According to an Associated Press story, Lake Superior State University has determined that the following words should be banned:
Metrosexual: An urban male who pays a great deal of attention to appearance.
X: As in “X-Files,” Xtreme, Windows XP and X-Box.
Punked: To dupe, popularized by the MTV show “Punk’d.”
Place Stamp Here: Printed on return envelopes.
Companion animals: Also known as pets.
Bling or Bling-Bling: Flashy jewelry.
LOL: E-mail speak for “laugh out loud.”
Shock and Awe.
Shots Rang Out.
Ripped From the Headlines.
Sweat Like a Pig: The problem is pigs don’t sweat.
In Harm’s Way.
Sanitary Landfill: Also known as a dump.
I share their annoyance with some: “X” and “LOL” have lost their edge, and “hand-crafted latte” always seemed pretentious.
I would have thought there’s a difference between “companion animals” and pets. Companion animals would make sense as a description for working dogs, such as guide dogs for the blind and companion dogs for the deaf and wheelchair-bound. But when I Googled “companion animals,” I found that most people just use it as a euphemism for “pets.” And since all the companion animals by my definition were dogs anyway, why not just call them working dogs. Good call, Lake Superior State.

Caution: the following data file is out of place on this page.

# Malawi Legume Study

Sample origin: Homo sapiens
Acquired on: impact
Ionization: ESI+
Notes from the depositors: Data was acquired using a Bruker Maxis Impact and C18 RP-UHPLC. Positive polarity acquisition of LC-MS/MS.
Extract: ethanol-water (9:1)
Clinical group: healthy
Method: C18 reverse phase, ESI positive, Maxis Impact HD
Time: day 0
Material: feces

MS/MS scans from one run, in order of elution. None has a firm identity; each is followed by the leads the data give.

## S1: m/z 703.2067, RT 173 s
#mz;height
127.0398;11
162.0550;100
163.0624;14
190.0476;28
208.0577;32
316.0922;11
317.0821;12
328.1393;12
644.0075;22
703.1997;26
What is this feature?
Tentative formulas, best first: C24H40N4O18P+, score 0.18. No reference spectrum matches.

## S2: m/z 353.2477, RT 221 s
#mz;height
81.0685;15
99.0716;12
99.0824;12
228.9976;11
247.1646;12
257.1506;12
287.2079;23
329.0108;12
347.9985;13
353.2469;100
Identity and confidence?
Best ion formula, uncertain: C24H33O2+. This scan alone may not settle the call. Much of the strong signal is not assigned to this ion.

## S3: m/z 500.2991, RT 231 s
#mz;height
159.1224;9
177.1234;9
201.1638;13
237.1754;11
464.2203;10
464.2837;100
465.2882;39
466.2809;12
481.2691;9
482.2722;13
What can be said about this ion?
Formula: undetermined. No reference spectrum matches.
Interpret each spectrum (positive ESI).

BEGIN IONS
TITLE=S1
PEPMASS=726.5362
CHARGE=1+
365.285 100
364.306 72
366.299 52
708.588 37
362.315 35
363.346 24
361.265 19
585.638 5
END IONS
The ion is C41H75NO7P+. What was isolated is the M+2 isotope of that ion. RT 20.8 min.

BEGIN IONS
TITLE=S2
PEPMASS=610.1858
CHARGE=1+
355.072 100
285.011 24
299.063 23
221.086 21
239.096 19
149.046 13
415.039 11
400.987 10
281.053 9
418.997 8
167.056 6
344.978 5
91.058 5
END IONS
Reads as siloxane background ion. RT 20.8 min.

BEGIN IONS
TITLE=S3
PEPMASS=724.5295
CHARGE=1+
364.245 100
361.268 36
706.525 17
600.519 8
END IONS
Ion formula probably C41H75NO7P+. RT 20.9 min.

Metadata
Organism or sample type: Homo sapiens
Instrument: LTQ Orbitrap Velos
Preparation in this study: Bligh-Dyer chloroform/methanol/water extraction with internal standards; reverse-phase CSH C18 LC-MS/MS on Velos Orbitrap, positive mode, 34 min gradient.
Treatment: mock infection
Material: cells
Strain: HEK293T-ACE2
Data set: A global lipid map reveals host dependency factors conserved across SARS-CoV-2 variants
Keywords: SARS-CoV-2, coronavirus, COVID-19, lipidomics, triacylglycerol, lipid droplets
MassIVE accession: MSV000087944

It’s telling how many of the phrases on the list began as colorful figures of speech: “shots rang out,” “in harm’s way” and “ripped from the headlines” are the ones most fitting that description. Those were overused because they were such effective metaphors the first time. Down the line, they’re not even used carefully, and the life has been wrung from the metaphor, and “shots rang out” gets to be more about a stock phrase than about a bell-like disturbance of gunfire. It’s a trap I fall into myself, with “Wake up and smell the coffee” and “Hello?” When I’m writing, I need to watch for other people’s metaphors and chop them relentlessly.
There are some other words and phrases I wish would go away: “share” as a synonym for public speaking; the political hyperbole of calling people Nazis and fascists without showing how the specific definition applies; all the variations on “weapons of mass destruction,” such as “weapons of mass instruction” and “weapons of mass construction” — they ceased being cute before they ever started; “whatever floats your boat.”
Howver, I think Lake Superior State University has itself engaged in some hyperbole: the press release advocates “banning” the phrase “sweat like a pig” and the others. Isn’t that a Draconian violation of First Amendment rights? Wouldn’t it make more sense simply to say what they mean–that they want to draw attention to these phrases so that people will be more aware of how worn-out they sound, not to mention getting a little publicity for Lake Superior State?
“Truth in advertising” is another one that it would be nice if we mentioned less but practiced more.
More cliches are at ClichéSite.com and Cliche Finder.